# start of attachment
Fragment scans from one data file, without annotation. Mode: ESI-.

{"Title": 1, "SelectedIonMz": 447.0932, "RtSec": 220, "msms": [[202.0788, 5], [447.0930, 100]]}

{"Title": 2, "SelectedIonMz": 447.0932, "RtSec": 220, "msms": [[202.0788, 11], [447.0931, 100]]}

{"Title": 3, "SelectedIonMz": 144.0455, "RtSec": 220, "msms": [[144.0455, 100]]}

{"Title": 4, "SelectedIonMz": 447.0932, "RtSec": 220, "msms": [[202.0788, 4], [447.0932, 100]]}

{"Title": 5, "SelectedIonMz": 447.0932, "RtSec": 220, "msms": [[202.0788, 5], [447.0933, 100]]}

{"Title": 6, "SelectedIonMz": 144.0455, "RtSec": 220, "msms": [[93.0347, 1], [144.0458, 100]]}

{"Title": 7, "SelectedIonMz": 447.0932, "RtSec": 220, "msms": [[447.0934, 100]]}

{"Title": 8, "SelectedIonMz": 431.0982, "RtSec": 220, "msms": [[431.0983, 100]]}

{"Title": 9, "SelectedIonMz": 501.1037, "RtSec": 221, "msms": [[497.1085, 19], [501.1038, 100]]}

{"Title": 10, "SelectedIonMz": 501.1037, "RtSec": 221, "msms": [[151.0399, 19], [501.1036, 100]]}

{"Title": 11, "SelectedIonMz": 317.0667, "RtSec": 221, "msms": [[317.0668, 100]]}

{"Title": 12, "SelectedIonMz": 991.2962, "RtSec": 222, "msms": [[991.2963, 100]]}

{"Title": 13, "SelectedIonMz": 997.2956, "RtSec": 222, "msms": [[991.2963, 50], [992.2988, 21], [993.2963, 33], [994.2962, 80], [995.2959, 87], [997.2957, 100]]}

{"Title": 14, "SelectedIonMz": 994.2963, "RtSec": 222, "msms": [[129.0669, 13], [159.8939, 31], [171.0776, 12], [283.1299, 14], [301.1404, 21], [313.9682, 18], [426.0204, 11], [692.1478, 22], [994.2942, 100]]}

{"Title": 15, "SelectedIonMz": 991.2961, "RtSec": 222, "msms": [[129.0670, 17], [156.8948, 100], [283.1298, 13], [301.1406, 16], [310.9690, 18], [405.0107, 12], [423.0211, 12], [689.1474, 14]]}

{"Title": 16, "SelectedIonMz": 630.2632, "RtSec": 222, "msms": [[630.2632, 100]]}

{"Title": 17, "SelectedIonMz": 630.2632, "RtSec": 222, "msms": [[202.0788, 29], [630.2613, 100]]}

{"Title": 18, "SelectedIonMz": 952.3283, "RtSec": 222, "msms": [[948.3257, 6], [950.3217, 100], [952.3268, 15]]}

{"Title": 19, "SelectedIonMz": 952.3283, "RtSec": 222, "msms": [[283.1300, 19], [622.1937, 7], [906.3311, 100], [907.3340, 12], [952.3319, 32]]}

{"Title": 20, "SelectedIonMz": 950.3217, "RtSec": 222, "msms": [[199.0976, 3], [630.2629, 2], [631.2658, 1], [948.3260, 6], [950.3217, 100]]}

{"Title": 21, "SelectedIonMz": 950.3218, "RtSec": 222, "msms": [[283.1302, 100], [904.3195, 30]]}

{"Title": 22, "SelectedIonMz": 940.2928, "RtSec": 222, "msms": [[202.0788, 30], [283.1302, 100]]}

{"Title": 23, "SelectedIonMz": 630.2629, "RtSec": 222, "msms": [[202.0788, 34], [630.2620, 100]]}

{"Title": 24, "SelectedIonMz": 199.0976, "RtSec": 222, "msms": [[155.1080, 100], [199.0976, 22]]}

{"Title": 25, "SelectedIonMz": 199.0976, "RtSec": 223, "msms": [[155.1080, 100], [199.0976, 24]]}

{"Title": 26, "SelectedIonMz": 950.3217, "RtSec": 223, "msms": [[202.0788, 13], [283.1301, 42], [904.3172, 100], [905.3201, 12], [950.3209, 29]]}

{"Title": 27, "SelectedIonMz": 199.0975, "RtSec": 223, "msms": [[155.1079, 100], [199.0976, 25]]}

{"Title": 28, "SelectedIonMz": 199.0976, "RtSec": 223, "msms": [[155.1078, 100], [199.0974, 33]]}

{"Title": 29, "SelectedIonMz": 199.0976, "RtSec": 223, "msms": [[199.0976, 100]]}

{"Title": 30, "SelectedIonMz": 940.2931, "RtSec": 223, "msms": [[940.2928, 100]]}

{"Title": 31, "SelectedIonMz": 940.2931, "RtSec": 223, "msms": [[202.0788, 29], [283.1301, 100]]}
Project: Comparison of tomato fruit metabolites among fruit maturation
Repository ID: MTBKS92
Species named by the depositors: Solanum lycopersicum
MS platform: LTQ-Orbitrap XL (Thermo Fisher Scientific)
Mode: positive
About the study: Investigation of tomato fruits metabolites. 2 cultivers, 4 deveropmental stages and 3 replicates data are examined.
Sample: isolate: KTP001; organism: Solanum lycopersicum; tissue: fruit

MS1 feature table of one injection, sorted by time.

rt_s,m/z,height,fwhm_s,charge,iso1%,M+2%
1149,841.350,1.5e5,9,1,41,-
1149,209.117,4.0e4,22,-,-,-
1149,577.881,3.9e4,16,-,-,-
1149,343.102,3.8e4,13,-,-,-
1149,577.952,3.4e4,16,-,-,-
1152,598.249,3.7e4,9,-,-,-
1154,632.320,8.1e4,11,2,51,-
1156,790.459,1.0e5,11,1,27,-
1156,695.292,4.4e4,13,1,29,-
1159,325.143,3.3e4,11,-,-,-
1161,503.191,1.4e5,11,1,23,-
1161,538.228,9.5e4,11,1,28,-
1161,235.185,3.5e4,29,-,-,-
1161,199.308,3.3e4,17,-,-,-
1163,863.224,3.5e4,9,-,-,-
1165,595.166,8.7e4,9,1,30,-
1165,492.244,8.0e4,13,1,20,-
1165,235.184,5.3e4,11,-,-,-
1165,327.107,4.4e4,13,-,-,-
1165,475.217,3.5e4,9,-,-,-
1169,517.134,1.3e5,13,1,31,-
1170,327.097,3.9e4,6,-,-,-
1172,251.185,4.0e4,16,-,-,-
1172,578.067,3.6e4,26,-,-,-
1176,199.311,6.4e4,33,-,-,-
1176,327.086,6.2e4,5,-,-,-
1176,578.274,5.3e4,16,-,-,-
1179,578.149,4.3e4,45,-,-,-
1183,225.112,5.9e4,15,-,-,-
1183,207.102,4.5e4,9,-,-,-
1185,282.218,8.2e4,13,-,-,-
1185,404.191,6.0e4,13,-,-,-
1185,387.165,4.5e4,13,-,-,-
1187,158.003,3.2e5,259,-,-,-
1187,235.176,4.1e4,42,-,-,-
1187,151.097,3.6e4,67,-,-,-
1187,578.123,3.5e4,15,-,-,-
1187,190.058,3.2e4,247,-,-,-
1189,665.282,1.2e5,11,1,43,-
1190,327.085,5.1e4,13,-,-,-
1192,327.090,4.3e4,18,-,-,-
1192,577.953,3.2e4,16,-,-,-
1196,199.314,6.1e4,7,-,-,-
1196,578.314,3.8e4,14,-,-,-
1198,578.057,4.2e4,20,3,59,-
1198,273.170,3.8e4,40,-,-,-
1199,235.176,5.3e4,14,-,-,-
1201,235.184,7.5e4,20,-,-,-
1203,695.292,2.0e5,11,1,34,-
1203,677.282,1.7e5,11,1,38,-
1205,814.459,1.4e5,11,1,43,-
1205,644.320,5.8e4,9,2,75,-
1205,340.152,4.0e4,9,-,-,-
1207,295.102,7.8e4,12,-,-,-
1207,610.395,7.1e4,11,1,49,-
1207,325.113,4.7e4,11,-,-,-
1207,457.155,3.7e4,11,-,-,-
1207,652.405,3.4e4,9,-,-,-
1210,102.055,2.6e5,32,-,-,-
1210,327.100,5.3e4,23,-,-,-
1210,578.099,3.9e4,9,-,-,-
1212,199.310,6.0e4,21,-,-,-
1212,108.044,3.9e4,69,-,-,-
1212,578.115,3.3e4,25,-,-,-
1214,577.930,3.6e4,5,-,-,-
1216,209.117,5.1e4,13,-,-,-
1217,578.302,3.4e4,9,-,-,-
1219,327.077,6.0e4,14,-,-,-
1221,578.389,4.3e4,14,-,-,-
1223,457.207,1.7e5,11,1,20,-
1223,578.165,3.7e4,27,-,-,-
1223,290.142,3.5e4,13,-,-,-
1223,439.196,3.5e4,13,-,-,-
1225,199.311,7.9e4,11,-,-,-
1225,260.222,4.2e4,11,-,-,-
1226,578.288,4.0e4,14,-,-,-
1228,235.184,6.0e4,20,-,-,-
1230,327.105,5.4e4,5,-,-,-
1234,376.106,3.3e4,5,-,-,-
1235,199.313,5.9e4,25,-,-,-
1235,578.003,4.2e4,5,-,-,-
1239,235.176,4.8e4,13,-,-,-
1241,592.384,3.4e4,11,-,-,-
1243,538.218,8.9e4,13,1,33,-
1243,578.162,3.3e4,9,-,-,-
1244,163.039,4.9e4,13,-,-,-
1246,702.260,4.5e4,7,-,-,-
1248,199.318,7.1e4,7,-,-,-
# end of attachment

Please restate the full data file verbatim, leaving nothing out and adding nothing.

Fragment scans from one data file, without annotation. Mode: ESI-.

{"Title": 1, "SelectedIonMz": 447.0932, "RtSec": 220, "msms": [[202.0788, 5], [447.0930, 100]]}

{"Title": 2, "SelectedIonMz": 447.0932, "RtSec": 220, "msms": [[202.0788, 11], [447.0931, 100]]}

{"Title": 3, "SelectedIonMz": 144.0455, "RtSec": 220, "msms": [[144.0455, 100]]}

{"Title": 4, "SelectedIonMz": 447.0932, "RtSec": 220, "msms": [[202.0788, 4], [447.0932, 100]]}

{"Title": 5, "SelectedIonMz": 447.0932, "RtSec": 220, "msms": [[202.0788, 5], [447.0933, 100]]}

{"Title": 6, "SelectedIonMz": 144.0455, "RtSec": 220, "msms": [[93.0347, 1], [144.0458, 100]]}

{"Title": 7, "SelectedIonMz": 447.0932, "RtSec": 220, "msms": [[447.0934, 100]]}

{"Title": 8, "SelectedIonMz": 431.0982, "RtSec": 220, "msms": [[431.0983, 100]]}

{"Title": 9, "SelectedIonMz": 501.1037, "RtSec": 221, "msms": [[497.1085, 19], [501.1038, 100]]}

{"Title": 10, "SelectedIonMz": 501.1037, "RtSec": 221, "msms": [[151.0399, 19], [501.1036, 100]]}

{"Title": 11, "SelectedIonMz": 317.0667, "RtSec": 221, "msms": [[317.0668, 100]]}

{"Title": 12, "SelectedIonMz": 991.2962, "RtSec": 222, "msms": [[991.2963, 100]]}

{"Title": 13, "SelectedIonMz": 997.2956, "RtSec": 222, "msms": [[991.2963, 50], [992.2988, 21], [993.2963, 33], [994.2962, 80], [995.2959, 87], [997.2957, 100]]}

{"Title": 14, "SelectedIonMz": 994.2963, "RtSec": 222, "msms": [[129.0669, 13], [159.8939, 31], [171.0776, 12], [283.1299, 14], [301.1404, 21], [313.9682, 18], [426.0204, 11], [692.1478, 22], [994.2942, 100]]}

{"Title": 15, "SelectedIonMz": 991.2961, "RtSec": 222, "msms": [[129.0670, 17], [156.8948, 100], [283.1298, 13], [301.1406, 16], [310.9690, 18], [405.0107, 12], [423.0211, 12], [689.1474, 14]]}

{"Title": 16, "SelectedIonMz": 630.2632, "RtSec": 222, "msms": [[630.2632, 100]]}

{"Title": 17, "SelectedIonMz": 630.2632, "RtSec": 222, "msms": [[202.0788, 29], [630.2613, 100]]}

{"Title": 18, "SelectedIonMz": 952.3283, "RtSec": 222, "msms": [[948.3257, 6], [950.3217, 100], [952.3268, 15]]}

{"Title": 19, "SelectedIonMz": 952.3283, "RtSec": 222, "msms": [[283.1300, 19], [622.1937, 7], [906.3311, 100], [907.3340, 12], [952.3319, 32]]}

{"Title": 20, "SelectedIonMz": 950.3217, "RtSec": 222, "msms": [[199.0976, 3], [630.2629, 2], [631.2658, 1], [948.3260, 6], [950.3217, 100]]}

{"Title": 21, "SelectedIonMz": 950.3218, "RtSec": 222, "msms": [[283.1302, 100], [904.3195, 30]]}

{"Title": 22, "SelectedIonMz": 940.2928, "RtSec": 222, "msms": [[202.0788, 30], [283.1302, 100]]}

{"Title": 23, "SelectedIonMz": 630.2629, "RtSec": 222, "msms": [[202.0788, 34], [630.2620, 100]]}

{"Title": 24, "SelectedIonMz": 199.0976, "RtSec": 222, "msms": [[155.1080, 100], [199.0976, 22]]}

{"Title": 25, "SelectedIonMz": 199.0976, "RtSec": 223, "msms": [[155.1080, 100], [199.0976, 24]]}

{"Title": 26, "SelectedIonMz": 950.3217, "RtSec": 223, "msms": [[202.0788, 13], [283.1301, 42], [904.3172, 100], [905.3201, 12], [950.3209, 29]]}

{"Title": 27, "SelectedIonMz": 199.0975, "RtSec": 223, "msms": [[155.1079, 100], [199.0976, 25]]}

{"Title": 28, "SelectedIonMz": 199.0976, "RtSec": 223, "msms": [[155.1078, 100], [199.0974, 33]]}

{"Title": 29, "SelectedIonMz": 199.0976, "RtSec": 223, "msms": [[199.0976, 100]]}

{"Title": 30, "SelectedIonMz": 940.2931, "RtSec": 223, "msms": [[940.2928, 100]]}

{"Title": 31, "SelectedIonMz": 940.2931, "RtSec": 223, "msms": [[202.0788, 29], [283.1301, 100]]}
Project: Comparison of tomato fruit metabolites among fruit maturation
Repository ID: MTBKS92
Species named by the depositors: Solanum lycopersicum
MS platform: LTQ-Orbitrap XL (Thermo Fisher Scientific)
Mode: positive
About the study: Investigation of tomato fruits metabolites. 2 cultivers, 4 deveropmental stages and 3 replicates data are examined.
Sample: isolate: KTP001; organism: Solanum lycopersicum; tissue: fruit

MS1 feature table of one injection, sorted by time.

rt_s,m/z,height,fwhm_s,charge,iso1%,M+2%
1149,841.350,1.5e5,9,1,41,-
1149,209.117,4.0e4,22,-,-,-
1149,577.881,3.9e4,16,-,-,-
1149,343.102,3.8e4,13,-,-,-
1149,577.952,3.4e4,16,-,-,-
1152,598.249,3.7e4,9,-,-,-
1154,632.320,8.1e4,11,2,51,-
1156,790.459,1.0e5,11,1,27,-
1156,695.292,4.4e4,13,1,29,-
1159,325.143,3.3e4,11,-,-,-
1161,503.191,1.4e5,11,1,23,-
1161,538.228,9.5e4,11,1,28,-
1161,235.185,3.5e4,29,-,-,-
1161,199.308,3.3e4,17,-,-,-
1163,863.224,3.5e4,9,-,-,-
1165,595.166,8.7e4,9,1,30,-
1165,492.244,8.0e4,13,1,20,-
1165,235.184,5.3e4,11,-,-,-
1165,327.107,4.4e4,13,-,-,-
1165,475.217,3.5e4,9,-,-,-
1169,517.134,1.3e5,13,1,31,-
1170,327.097,3.9e4,6,-,-,-
1172,251.185,4.0e4,16,-,-,-
1172,578.067,3.6e4,26,-,-,-
1176,199.311,6.4e4,33,-,-,-
1176,327.086,6.2e4,5,-,-,-
1176,578.274,5.3e4,16,-,-,-
1179,578.149,4.3e4,45,-,-,-
1183,225.112,5.9e4,15,-,-,-
1183,207.102,4.5e4,9,-,-,-
1185,282.218,8.2e4,13,-,-,-
1185,404.191,6.0e4,13,-,-,-
1185,387.165,4.5e4,13,-,-,-
1187,158.003,3.2e5,259,-,-,-
1187,235.176,4.1e4,42,-,-,-
1187,151.097,3.6e4,67,-,-,-
1187,578.123,3.5e4,15,-,-,-
1187,190.058,3.2e4,247,-,-,-
1189,665.282,1.2e5,11,1,43,-
1190,327.085,5.1e4,13,-,-,-
1192,327.090,4.3e4,18,-,-,-
1192,577.953,3.2e4,16,-,-,-
1196,199.314,6.1e4,7,-,-,-
1196,578.314,3.8e4,14,-,-,-
1198,578.057,4.2e4,20,3,59,-
1198,273.170,3.8e4,40,-,-,-
1199,235.176,5.3e4,14,-,-,-
1201,235.184,7.5e4,20,-,-,-
1203,695.292,2.0e5,11,1,34,-
1203,677.282,1.7e5,11,1,38,-
1205,814.459,1.4e5,11,1,43,-
1205,644.320,5.8e4,9,2,75,-
1205,340.152,4.0e4,9,-,-,-
1207,295.102,7.8e4,12,-,-,-
1207,610.395,7.1e4,11,1,49,-
1207,325.113,4.7e4,11,-,-,-
1207,457.155,3.7e4,11,-,-,-
1207,652.405,3.4e4,9,-,-,-
1210,102.055,2.6e5,32,-,-,-
1210,327.100,5.3e4,23,-,-,-
1210,578.099,3.9e4,9,-,-,-
1212,199.310,6.0e4,21,-,-,-
1212,108.044,3.9e4,69,-,-,-
1212,578.115,3.3e4,25,-,-,-
1214,577.930,3.6e4,5,-,-,-
1216,209.117,5.1e4,13,-,-,-
1217,578.302,3.4e4,9,-,-,-
1219,327.077,6.0e4,14,-,-,-
1221,578.389,4.3e4,14,-,-,-
1223,457.207,1.7e5,11,1,20,-
1223,578.165,3.7e4,27,-,-,-
1223,290.142,3.5e4,13,-,-,-
1223,439.196,3.5e4,13,-,-,-
1225,199.311,7.9e4,11,-,-,-
1225,260.222,4.2e4,11,-,-,-
1226,578.288,4.0e4,14,-,-,-
1228,235.184,6.0e4,20,-,-,-
1230,327.105,5.4e4,5,-,-,-
1234,376.106,3.3e4,5,-,-,-
1235,199.313,5.9e4,25,-,-,-
1235,578.003,4.2e4,5,-,-,-
1239,235.176,4.8e4,13,-,-,-
1241,592.384,3.4e4,11,-,-,-
1243,538.218,8.9e4,13,1,33,-
1243,578.162,3.3e4,9,-,-,-
1244,163.039,4.9e4,13,-,-,-
1246,702.260,4.5e4,7,-,-,-
1248,199.318,7.1e4,7,-,-,-